More Than 100,000 Protest Against Temer in São Paulo
Over a hundred thousand people attended the protest against the Temer government on Sunday, September 4 on Paulista Avenue. The demonstration, organized as a united action by the Brazil Popular Front and People Without Fear, criticized the process of institutional breakdown in the country and the agenda to curtail rights announced by the PMDB.
Each of the fronts was formed by several social and people’s movements, trade unions, women's, student and youth organizations.
The protesters began to gather in front of the MASP (São Paulo Museum of Art) and from there went to the Largo da Batata in the West Region of São Paulo.
The number of people who attended the event was announced by the organizers. The military police did not release estimate.
The agenda of the protests was focused on criticism of Temer and his proposals.
"Who thinks [it] ended with the Senate vote is mistaken. The game just started, and will be decided on the streets," said Guilherme Boulos, the Homeless Workers Movement (MTST), which also questioned the legitimacy of the president to decide the political future of the country.
For the entities present, the impeachment, in addition to being illegal, carries a content contrary to the interests of workers. "After the legal farce, the coup is revealed in the attempt to liquidate of all labor, pension and social rights, in addition to the attack on national sovereignty with the privatization of the pre-salt," noted Julio Turra, National Executive of the CUT (United Workers Central).
The pre-salt (off shore oil) theme was also remembered by Cybele Oliveira, of the Oil Workers Union of São Paulo: "There are national and international interests in the coup. One is the pre-salt. We have the third largest reserves in the world. No one doubts the interest in oil in the Middle east, but here yes."
Gilmar Mauro of the MST national coordination (Landless Workers Movement), points out that, from now on, "we will have permanent demonstrations. Several categories will make mobilizations, have strike of bank workers, have National Day of Struggle for Agrarian Reform. This Is building the possibility of a general strike," he points out.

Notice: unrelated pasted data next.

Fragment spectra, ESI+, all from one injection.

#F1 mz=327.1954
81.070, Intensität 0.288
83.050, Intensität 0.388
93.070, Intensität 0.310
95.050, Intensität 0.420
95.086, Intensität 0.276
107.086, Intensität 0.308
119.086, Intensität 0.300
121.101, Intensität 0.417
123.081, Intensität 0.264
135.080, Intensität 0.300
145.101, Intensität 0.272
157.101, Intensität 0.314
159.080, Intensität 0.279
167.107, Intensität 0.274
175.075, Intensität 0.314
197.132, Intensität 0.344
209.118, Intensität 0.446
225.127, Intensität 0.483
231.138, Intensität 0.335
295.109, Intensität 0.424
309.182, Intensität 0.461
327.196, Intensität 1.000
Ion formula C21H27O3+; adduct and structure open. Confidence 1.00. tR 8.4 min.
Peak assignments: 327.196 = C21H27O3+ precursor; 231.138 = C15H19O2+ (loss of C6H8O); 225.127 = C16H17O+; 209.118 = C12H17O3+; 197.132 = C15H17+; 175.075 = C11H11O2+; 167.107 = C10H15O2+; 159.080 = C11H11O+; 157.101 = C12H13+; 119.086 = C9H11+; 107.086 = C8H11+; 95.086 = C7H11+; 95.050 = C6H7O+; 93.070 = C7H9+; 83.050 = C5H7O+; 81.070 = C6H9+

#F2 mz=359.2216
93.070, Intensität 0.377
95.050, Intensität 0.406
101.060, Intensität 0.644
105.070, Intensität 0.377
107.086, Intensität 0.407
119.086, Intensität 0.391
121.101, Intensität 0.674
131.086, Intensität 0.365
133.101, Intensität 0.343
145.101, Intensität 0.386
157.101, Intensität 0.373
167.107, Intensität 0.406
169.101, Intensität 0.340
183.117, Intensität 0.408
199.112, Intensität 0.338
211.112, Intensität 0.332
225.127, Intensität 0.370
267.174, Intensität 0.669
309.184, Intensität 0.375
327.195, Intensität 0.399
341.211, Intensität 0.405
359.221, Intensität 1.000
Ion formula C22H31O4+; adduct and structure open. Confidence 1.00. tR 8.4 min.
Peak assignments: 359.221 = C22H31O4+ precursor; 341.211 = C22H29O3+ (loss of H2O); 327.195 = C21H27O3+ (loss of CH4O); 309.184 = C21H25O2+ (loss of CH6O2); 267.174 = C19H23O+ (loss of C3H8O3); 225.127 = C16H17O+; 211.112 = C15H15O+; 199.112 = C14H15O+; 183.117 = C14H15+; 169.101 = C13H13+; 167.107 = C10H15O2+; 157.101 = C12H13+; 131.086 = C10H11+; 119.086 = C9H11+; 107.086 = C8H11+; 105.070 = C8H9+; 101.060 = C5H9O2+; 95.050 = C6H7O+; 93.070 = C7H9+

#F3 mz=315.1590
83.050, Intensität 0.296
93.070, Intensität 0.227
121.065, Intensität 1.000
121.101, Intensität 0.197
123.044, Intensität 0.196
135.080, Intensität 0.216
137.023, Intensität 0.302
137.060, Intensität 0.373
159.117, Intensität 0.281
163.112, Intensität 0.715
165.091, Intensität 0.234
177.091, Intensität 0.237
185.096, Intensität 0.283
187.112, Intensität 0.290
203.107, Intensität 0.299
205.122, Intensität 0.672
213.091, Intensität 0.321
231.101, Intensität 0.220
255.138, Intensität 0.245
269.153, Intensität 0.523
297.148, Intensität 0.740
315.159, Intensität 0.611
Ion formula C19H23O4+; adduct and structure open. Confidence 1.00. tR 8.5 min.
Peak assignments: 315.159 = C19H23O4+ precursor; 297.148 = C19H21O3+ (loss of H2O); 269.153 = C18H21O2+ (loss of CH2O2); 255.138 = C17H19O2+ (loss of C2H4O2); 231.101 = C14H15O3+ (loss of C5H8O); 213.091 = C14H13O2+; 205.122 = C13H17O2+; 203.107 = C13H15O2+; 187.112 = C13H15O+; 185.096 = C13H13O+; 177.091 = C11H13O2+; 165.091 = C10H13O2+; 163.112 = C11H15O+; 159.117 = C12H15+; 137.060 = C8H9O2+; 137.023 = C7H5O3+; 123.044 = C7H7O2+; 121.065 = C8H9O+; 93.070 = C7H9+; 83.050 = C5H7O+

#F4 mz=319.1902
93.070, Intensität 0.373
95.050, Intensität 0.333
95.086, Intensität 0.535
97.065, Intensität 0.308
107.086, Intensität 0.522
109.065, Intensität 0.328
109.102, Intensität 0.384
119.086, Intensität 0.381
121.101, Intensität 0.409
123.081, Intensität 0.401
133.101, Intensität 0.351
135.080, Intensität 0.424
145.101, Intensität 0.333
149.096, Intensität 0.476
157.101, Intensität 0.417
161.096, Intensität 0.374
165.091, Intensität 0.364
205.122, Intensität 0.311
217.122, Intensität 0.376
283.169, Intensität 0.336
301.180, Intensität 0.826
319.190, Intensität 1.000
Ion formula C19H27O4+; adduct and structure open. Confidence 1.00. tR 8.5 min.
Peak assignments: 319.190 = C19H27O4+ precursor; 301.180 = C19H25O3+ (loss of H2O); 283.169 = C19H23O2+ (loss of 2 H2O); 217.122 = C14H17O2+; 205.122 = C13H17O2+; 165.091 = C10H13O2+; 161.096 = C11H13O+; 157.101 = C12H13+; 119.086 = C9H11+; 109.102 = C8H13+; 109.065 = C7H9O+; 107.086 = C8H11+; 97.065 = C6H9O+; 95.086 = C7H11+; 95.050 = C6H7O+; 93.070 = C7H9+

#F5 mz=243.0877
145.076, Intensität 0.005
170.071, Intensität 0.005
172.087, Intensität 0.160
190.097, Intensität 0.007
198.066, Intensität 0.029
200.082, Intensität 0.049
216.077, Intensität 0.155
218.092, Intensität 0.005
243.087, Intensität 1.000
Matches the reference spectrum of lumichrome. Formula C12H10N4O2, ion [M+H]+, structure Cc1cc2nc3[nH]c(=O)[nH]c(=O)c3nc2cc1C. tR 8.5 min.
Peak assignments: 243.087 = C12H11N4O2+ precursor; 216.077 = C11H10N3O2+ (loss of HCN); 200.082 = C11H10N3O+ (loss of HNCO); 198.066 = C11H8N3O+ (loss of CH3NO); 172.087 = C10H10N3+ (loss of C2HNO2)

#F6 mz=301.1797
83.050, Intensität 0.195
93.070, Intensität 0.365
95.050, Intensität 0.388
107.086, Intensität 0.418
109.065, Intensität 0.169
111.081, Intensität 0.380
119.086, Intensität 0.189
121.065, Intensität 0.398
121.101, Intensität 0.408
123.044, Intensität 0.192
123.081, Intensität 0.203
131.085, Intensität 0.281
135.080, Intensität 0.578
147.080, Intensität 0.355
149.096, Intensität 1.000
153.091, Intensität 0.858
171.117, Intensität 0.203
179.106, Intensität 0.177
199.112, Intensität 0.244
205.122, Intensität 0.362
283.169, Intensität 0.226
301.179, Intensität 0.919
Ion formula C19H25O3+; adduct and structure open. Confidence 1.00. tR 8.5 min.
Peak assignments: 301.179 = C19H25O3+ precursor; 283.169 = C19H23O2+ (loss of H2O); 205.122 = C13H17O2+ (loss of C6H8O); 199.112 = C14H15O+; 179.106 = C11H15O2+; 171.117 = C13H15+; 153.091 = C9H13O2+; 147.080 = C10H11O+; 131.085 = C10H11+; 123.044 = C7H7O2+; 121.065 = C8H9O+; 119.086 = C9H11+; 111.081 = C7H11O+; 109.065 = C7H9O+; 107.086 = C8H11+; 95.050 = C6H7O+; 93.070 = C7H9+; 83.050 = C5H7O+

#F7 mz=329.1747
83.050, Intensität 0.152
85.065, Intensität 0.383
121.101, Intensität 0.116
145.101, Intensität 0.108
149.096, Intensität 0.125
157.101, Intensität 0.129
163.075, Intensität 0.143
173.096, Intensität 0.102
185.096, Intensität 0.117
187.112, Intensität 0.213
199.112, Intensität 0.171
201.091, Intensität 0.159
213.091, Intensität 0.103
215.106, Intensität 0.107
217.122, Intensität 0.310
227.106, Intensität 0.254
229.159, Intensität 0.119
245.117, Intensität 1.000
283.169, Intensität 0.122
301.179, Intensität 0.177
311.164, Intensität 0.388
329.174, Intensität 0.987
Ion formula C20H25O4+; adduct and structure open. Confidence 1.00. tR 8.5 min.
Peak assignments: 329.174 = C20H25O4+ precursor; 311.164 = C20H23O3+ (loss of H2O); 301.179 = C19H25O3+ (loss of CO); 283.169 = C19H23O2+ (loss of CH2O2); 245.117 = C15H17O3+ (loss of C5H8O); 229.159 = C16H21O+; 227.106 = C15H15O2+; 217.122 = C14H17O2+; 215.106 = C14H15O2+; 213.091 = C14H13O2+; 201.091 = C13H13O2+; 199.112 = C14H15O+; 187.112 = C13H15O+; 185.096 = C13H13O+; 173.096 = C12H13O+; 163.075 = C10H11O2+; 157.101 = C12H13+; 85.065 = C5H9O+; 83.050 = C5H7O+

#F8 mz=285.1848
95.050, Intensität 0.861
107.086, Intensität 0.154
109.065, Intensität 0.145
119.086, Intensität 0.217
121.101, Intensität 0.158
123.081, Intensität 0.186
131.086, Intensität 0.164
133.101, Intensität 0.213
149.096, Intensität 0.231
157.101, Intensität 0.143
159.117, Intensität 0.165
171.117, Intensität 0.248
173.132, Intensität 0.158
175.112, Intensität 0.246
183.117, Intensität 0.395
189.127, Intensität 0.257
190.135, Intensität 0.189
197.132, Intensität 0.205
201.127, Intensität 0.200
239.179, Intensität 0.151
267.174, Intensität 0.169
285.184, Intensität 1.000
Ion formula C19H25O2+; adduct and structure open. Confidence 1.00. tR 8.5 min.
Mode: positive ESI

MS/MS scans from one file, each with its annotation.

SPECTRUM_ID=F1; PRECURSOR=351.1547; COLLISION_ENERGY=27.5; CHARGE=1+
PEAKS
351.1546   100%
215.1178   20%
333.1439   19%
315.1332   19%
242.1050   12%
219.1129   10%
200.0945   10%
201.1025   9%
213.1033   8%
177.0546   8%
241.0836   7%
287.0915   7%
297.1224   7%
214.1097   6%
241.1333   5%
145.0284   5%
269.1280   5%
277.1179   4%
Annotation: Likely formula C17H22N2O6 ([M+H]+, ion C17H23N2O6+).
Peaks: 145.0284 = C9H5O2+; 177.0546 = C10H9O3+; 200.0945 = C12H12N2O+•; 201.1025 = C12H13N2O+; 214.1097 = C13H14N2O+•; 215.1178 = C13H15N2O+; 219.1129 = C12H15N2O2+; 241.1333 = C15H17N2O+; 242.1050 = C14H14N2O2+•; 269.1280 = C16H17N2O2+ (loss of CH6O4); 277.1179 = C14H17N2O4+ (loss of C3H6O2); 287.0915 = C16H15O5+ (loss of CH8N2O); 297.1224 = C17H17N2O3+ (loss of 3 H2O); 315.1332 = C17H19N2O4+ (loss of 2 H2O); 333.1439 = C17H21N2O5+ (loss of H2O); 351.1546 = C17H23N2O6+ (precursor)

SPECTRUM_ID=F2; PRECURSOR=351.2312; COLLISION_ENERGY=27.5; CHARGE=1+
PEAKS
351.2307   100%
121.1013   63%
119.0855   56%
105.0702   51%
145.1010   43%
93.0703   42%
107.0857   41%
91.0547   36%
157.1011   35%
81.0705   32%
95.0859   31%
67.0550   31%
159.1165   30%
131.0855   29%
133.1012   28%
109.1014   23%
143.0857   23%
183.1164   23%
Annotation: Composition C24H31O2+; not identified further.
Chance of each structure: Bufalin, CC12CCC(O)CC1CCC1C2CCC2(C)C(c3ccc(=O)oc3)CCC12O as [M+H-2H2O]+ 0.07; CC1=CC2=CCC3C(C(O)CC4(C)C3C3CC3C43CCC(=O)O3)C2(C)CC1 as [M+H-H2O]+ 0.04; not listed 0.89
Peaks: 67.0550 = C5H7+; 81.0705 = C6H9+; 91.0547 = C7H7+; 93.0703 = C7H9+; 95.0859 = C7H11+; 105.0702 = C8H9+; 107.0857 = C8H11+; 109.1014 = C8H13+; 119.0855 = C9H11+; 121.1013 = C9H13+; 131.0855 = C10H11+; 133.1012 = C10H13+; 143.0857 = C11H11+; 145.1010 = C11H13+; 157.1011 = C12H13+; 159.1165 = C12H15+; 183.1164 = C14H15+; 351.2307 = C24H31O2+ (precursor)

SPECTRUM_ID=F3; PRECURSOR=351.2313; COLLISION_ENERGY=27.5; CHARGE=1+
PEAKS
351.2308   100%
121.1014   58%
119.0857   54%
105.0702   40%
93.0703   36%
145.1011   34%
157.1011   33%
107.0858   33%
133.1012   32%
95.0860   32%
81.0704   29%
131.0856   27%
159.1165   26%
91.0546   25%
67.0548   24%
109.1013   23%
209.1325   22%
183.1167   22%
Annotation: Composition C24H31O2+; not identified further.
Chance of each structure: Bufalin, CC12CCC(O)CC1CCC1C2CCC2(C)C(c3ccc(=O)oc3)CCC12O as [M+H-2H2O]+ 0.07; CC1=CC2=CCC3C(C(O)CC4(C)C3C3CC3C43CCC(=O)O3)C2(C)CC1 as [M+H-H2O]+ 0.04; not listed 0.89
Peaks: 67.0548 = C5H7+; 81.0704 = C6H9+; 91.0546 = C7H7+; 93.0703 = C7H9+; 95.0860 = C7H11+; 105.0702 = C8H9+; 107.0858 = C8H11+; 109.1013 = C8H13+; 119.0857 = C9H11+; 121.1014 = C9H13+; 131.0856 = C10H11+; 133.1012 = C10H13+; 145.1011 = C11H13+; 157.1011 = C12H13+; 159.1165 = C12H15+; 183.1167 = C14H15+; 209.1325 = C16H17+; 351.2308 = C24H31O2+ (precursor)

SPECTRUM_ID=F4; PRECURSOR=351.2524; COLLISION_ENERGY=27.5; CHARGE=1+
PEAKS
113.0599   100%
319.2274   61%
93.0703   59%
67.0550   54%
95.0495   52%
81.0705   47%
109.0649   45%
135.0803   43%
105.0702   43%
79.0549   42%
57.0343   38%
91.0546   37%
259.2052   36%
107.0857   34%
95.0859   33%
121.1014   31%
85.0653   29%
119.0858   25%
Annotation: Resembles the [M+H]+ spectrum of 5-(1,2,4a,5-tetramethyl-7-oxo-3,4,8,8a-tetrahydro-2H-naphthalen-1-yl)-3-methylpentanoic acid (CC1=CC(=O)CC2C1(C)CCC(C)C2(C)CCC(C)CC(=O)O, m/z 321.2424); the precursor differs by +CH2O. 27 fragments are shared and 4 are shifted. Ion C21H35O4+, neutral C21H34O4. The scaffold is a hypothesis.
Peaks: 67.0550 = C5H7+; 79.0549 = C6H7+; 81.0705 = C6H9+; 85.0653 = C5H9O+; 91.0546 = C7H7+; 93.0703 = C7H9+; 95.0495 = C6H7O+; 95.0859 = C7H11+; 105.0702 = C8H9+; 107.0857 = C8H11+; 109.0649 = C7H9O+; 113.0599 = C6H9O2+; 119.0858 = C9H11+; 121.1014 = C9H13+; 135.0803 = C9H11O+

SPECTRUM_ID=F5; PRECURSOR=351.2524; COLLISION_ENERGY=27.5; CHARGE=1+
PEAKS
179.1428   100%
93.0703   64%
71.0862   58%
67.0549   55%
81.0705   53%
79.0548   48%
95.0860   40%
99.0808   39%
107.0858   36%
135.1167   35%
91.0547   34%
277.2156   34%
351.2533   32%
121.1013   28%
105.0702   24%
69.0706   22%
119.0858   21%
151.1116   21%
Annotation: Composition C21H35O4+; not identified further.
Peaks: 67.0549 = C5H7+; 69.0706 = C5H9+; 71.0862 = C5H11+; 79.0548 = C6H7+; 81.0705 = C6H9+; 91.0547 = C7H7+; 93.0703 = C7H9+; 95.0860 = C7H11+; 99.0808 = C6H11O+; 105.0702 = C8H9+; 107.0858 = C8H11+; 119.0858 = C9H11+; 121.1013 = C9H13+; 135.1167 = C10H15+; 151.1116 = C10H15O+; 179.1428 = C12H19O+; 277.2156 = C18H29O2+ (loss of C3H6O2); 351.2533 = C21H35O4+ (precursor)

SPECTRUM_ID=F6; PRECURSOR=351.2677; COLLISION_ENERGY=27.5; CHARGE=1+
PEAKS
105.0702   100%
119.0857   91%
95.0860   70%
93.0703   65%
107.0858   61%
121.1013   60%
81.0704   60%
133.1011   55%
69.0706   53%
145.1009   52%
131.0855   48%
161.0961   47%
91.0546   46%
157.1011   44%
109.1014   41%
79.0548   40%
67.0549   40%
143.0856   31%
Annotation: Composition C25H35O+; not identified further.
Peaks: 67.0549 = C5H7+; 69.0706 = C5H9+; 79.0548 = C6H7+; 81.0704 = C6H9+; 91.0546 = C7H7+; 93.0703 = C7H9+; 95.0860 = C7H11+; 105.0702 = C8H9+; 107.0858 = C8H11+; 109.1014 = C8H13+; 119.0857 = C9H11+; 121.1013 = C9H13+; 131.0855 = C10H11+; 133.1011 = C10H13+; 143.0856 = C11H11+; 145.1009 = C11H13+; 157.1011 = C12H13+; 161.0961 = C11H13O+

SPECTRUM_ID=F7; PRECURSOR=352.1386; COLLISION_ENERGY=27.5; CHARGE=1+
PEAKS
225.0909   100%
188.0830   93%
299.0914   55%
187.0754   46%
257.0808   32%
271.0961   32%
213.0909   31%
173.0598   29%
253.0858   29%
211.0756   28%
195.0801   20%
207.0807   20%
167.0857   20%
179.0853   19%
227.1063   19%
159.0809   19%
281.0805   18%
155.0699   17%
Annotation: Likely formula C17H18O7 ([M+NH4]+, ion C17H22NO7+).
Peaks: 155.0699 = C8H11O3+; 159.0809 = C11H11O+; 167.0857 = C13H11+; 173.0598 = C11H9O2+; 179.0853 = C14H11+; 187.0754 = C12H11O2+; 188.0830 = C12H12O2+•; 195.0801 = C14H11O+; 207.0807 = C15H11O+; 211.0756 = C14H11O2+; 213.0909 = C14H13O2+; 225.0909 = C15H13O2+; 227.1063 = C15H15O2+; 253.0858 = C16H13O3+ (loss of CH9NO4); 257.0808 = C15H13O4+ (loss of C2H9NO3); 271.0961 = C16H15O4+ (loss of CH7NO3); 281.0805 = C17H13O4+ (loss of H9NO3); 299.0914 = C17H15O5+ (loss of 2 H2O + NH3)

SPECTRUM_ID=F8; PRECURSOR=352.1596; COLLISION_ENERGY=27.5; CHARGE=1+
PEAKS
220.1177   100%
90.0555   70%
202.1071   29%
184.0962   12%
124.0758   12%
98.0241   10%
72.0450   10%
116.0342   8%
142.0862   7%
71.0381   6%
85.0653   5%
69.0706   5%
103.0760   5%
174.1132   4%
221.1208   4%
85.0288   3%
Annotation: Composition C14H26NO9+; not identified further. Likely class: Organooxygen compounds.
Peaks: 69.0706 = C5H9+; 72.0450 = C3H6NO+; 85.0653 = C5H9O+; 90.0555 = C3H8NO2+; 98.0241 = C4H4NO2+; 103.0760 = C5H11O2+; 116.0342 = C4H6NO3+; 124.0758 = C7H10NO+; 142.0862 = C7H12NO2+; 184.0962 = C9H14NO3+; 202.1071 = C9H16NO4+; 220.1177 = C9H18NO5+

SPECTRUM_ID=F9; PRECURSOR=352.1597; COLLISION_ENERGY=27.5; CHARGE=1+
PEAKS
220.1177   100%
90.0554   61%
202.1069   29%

For the MST coordinator, "If the youth and popular movements are in the streets, if we can make a general strike, I have no doubt this will bring down the coup government of Temer" he declared.
The protest had a massive presence of young people. In addition to the slogans against Temer, the military police was also heavily criticized because of the repressive acts over the past week.
Members of the Popular Youth Uprising carried a banner in solidarity with the a militant of the movement, Deborah Fabri, who lost her left eye due to a bomb fragment.
"Police violence leaves the bodies of the youth with the marks of the coup," lamented Barbara Pontes, of the Popular Youth Uprising. At various times, the protesters called for the demilitarization of the military police.
Along with young people, one could find older protesters, who compared the present moment in the country with the authoritarian context of the past.
"It's another embodiment, but it is a democratic break, which means, as before, an attack on workers' rights," said Valter Bridge, 63, legal analyst.
At the end of the demonstration, when most people were beginning to disperse the Largo da Batata, the military police clashed with protesters.
Before the demonstration in São Paulo started, 27 people were arrested at two different points of the city. They were conducted to Deic (State Criminal Investigation Department). According to lawyers following the case, the police have not yet presented the reasons for the arrests were made, but said they went to the demonstration on Paulista Avenue.
On Wednesday (September 7), Independence Day, held in São Paulo, at Praça da Sé, the Cry of the Excluded. Already on Thursday (September 8), Brazil Popular Fronts and the People Without Fear organized another major event in the city, in Largo da Batata.
Edition: José Eduardo Bernardes